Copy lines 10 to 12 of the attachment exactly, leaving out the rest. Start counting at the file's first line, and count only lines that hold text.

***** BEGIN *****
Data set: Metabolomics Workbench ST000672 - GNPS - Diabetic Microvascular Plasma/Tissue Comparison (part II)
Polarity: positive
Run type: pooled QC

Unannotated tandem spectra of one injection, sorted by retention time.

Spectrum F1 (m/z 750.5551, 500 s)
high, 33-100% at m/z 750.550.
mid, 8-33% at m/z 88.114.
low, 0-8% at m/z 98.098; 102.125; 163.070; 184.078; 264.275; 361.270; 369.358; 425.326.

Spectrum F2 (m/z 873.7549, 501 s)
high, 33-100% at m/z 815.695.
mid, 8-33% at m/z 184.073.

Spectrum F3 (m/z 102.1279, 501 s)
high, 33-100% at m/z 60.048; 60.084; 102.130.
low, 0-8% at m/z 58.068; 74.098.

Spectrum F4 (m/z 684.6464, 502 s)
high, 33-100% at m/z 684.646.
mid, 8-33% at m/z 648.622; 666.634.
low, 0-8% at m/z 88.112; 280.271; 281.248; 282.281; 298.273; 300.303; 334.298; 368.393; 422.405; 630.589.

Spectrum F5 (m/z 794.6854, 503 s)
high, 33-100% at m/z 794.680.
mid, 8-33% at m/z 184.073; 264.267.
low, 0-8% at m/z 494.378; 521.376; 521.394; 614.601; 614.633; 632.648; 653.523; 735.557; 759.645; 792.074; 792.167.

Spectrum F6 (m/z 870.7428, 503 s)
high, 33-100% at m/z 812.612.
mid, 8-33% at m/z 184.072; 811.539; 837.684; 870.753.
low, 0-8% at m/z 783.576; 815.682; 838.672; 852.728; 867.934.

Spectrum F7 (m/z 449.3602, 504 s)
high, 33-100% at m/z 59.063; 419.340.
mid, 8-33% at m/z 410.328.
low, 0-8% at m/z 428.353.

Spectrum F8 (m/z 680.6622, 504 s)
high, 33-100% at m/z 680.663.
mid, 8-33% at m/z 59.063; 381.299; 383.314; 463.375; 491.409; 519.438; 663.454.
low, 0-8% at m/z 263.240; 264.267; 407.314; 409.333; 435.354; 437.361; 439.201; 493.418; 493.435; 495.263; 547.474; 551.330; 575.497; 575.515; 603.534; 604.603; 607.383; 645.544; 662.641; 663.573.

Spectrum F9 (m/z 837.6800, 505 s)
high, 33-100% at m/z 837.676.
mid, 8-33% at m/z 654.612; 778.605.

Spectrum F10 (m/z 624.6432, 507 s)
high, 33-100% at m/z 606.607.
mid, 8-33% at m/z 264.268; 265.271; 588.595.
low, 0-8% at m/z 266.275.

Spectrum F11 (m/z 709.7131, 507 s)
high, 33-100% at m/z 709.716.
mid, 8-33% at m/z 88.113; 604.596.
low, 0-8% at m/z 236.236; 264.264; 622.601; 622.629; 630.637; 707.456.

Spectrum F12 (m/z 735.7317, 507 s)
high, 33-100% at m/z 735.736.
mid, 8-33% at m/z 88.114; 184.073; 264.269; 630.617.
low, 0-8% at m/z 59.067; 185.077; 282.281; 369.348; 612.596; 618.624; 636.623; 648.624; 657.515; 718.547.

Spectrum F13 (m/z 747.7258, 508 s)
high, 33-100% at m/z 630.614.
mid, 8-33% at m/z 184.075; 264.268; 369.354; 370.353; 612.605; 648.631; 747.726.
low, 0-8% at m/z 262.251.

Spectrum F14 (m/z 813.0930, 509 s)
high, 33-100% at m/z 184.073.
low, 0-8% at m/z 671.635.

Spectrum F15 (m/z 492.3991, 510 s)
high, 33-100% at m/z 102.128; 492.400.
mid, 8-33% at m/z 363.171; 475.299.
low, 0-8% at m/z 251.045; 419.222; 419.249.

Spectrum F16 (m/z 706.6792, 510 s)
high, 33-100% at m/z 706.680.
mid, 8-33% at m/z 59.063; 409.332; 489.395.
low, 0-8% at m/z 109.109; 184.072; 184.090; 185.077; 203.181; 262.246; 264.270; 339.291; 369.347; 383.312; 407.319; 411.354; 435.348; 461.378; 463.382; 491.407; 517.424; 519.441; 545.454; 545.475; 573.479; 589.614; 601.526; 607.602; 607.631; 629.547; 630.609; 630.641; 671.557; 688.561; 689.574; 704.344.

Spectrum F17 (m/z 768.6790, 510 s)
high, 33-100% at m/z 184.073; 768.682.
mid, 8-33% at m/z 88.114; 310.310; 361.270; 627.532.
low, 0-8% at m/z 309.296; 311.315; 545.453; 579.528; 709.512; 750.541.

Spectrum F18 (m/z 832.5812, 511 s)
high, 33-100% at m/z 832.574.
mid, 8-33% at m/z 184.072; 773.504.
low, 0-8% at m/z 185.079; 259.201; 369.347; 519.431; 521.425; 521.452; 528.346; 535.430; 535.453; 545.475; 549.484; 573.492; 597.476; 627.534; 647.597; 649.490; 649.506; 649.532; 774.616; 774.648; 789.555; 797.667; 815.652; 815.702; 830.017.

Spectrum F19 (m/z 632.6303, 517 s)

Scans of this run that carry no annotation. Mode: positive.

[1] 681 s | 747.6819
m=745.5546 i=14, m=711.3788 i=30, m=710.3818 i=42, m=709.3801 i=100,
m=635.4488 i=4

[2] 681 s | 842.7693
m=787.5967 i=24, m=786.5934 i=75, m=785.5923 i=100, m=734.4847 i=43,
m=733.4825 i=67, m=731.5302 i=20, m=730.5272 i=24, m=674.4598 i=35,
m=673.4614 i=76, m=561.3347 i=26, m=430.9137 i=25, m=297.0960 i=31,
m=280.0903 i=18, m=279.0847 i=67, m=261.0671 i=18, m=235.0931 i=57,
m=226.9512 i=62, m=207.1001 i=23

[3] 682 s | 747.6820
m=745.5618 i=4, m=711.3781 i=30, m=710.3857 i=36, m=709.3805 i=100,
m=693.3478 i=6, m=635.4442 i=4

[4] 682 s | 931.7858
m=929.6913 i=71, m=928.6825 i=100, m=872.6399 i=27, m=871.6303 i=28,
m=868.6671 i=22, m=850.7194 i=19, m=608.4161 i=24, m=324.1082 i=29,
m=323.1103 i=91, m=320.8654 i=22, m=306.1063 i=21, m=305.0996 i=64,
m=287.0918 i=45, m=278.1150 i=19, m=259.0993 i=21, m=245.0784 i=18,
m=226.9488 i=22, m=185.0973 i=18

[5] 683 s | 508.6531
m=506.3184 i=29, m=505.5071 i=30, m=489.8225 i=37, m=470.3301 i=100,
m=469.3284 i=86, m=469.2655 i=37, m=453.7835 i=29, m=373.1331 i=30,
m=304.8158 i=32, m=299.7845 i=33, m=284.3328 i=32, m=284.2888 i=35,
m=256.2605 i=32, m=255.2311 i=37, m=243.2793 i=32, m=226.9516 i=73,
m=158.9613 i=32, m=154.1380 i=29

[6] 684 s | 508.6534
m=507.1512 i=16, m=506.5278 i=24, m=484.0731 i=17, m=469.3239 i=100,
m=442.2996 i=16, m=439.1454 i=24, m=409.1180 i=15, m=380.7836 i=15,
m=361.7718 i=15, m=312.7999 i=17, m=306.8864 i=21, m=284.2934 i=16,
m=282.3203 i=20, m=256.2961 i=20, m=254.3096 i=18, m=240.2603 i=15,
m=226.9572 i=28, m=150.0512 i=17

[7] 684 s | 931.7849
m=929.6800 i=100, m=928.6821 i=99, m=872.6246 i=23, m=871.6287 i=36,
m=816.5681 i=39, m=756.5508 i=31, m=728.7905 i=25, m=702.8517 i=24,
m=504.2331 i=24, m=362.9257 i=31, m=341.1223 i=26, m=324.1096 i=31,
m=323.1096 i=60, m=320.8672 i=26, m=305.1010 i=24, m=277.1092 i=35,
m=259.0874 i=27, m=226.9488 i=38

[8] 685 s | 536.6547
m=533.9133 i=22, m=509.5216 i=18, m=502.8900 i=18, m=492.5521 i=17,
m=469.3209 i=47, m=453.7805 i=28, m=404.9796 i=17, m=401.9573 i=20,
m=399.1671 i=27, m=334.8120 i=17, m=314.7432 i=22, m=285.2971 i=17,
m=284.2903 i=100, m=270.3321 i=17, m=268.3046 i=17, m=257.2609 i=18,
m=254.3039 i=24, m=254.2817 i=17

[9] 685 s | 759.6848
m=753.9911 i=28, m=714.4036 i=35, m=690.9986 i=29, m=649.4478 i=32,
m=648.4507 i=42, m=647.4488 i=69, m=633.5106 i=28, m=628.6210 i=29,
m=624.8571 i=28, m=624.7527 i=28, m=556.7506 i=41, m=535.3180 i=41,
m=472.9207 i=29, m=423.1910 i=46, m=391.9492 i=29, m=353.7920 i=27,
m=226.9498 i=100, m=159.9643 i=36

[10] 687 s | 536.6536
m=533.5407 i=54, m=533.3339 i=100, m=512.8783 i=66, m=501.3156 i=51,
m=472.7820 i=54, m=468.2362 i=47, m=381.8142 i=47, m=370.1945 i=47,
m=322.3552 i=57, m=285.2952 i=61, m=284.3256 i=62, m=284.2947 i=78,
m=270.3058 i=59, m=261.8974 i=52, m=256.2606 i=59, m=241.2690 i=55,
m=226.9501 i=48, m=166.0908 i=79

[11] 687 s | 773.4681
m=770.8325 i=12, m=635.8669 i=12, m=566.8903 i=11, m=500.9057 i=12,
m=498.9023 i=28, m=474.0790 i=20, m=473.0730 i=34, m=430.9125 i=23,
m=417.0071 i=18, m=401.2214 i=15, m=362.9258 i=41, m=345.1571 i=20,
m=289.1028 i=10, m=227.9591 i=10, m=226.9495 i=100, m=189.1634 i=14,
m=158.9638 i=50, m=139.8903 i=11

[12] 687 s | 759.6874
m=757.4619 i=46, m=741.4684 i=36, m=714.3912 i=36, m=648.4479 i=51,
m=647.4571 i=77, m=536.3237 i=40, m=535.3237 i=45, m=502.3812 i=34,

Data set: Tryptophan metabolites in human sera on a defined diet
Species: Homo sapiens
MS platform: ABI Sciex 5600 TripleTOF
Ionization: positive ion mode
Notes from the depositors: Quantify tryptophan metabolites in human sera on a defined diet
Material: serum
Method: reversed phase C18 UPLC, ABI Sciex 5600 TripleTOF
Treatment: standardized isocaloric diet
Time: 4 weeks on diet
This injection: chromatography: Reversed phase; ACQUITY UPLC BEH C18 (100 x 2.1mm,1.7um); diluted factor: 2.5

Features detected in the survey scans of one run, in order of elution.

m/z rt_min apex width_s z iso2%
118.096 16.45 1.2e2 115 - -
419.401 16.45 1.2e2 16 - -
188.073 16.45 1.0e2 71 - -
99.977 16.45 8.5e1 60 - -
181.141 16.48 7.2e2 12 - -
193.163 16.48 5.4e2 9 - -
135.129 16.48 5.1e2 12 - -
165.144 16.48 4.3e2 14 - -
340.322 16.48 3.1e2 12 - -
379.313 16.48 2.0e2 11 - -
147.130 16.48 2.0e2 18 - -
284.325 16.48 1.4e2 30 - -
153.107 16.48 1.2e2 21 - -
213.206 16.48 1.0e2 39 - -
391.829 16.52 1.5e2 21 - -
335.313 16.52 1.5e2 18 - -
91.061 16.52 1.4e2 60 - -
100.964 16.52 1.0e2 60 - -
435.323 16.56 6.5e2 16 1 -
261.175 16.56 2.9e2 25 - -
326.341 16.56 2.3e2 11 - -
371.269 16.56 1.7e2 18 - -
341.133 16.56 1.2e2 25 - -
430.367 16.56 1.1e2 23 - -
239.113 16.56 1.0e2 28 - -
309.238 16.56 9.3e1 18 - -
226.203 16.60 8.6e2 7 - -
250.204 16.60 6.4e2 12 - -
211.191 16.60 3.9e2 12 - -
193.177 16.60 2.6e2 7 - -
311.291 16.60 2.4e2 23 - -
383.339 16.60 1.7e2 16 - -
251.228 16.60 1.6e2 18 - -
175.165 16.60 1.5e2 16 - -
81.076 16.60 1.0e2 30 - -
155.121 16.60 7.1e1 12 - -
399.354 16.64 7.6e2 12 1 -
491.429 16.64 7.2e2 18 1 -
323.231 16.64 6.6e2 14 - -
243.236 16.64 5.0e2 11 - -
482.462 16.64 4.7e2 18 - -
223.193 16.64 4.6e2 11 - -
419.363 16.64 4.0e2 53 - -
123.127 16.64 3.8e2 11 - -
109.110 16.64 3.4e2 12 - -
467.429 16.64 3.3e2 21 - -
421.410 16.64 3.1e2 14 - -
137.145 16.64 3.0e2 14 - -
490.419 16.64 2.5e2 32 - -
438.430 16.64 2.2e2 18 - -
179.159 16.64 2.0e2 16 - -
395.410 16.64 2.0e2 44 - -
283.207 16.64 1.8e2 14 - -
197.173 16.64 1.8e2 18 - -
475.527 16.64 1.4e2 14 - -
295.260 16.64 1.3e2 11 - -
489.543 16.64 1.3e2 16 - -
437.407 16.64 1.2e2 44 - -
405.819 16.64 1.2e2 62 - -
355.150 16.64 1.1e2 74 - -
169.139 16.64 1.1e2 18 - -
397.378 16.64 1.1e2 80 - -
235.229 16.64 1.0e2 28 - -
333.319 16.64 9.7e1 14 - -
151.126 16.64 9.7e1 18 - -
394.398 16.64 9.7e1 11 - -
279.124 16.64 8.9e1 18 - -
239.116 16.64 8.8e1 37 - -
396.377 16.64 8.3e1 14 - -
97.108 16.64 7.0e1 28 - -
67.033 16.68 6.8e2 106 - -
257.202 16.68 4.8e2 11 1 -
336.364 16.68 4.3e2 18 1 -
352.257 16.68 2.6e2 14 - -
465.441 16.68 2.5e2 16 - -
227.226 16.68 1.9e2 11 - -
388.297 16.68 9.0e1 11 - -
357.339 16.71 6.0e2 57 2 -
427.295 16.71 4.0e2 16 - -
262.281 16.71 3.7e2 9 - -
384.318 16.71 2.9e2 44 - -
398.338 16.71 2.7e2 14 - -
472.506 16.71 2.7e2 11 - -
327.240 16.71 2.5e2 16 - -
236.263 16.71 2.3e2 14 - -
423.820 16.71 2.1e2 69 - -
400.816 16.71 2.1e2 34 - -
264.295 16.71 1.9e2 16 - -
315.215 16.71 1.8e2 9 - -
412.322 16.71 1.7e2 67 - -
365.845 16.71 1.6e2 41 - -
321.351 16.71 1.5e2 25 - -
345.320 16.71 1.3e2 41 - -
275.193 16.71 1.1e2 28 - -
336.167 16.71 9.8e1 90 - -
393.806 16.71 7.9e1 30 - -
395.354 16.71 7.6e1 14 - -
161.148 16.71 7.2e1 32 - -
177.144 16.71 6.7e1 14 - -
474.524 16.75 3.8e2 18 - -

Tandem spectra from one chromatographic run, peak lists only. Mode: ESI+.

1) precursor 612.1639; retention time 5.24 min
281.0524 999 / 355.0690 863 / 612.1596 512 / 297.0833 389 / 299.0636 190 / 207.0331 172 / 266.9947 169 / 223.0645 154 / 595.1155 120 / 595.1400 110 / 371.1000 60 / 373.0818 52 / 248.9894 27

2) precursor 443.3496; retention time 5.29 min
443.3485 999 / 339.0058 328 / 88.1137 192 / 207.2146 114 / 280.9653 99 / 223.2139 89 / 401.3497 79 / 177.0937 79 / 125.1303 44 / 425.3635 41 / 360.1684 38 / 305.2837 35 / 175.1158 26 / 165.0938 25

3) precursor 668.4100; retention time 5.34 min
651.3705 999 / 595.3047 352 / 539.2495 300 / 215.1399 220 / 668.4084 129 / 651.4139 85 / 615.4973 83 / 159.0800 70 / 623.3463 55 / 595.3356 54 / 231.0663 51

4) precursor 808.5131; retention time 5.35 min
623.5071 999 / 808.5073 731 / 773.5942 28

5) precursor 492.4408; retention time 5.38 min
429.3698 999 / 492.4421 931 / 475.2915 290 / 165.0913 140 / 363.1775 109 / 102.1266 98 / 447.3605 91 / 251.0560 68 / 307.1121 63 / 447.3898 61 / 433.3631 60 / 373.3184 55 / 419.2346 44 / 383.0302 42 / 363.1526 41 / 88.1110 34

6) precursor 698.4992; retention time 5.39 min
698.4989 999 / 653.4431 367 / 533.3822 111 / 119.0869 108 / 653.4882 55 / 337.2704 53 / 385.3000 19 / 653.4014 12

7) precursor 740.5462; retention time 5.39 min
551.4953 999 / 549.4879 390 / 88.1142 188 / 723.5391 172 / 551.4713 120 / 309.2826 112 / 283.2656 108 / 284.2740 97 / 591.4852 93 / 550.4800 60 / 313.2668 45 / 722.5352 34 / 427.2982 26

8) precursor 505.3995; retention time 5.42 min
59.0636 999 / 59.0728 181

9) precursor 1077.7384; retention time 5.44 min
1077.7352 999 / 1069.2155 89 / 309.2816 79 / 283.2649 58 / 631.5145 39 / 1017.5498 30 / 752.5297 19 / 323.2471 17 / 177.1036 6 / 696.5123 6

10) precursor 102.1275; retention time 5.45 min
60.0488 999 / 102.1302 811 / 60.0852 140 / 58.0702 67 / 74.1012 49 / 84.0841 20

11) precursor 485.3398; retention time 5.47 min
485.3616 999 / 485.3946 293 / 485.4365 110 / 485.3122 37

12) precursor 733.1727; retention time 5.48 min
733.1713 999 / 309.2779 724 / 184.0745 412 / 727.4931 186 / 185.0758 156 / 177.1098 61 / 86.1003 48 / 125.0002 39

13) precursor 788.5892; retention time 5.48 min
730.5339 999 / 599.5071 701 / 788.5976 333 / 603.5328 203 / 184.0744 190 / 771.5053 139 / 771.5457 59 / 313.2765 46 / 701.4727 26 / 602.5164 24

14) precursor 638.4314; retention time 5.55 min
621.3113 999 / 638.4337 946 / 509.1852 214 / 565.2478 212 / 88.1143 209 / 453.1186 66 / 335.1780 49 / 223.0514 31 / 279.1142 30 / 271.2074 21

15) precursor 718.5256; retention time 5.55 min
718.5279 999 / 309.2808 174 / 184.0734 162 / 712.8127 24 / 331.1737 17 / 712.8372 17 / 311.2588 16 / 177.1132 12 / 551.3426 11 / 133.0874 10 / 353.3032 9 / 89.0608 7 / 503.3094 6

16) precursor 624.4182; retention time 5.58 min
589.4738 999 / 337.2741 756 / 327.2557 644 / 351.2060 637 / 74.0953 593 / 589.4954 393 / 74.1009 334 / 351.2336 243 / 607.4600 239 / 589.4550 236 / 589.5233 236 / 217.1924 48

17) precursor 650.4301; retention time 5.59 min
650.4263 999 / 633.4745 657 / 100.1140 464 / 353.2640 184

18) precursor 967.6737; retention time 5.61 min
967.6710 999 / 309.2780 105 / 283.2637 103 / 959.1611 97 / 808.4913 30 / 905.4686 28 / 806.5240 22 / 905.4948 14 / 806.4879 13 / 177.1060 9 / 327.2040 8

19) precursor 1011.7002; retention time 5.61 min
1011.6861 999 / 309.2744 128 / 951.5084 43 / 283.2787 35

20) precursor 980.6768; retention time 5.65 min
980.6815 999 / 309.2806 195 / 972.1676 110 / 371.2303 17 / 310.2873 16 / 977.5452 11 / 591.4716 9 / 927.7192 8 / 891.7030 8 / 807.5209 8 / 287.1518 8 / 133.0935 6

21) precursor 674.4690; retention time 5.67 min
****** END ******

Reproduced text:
high, 33-100% at m/z 815.695.
mid, 8-33% at m/z 184.073.

Spectrum F3 (m/z 102.1279, 501 s)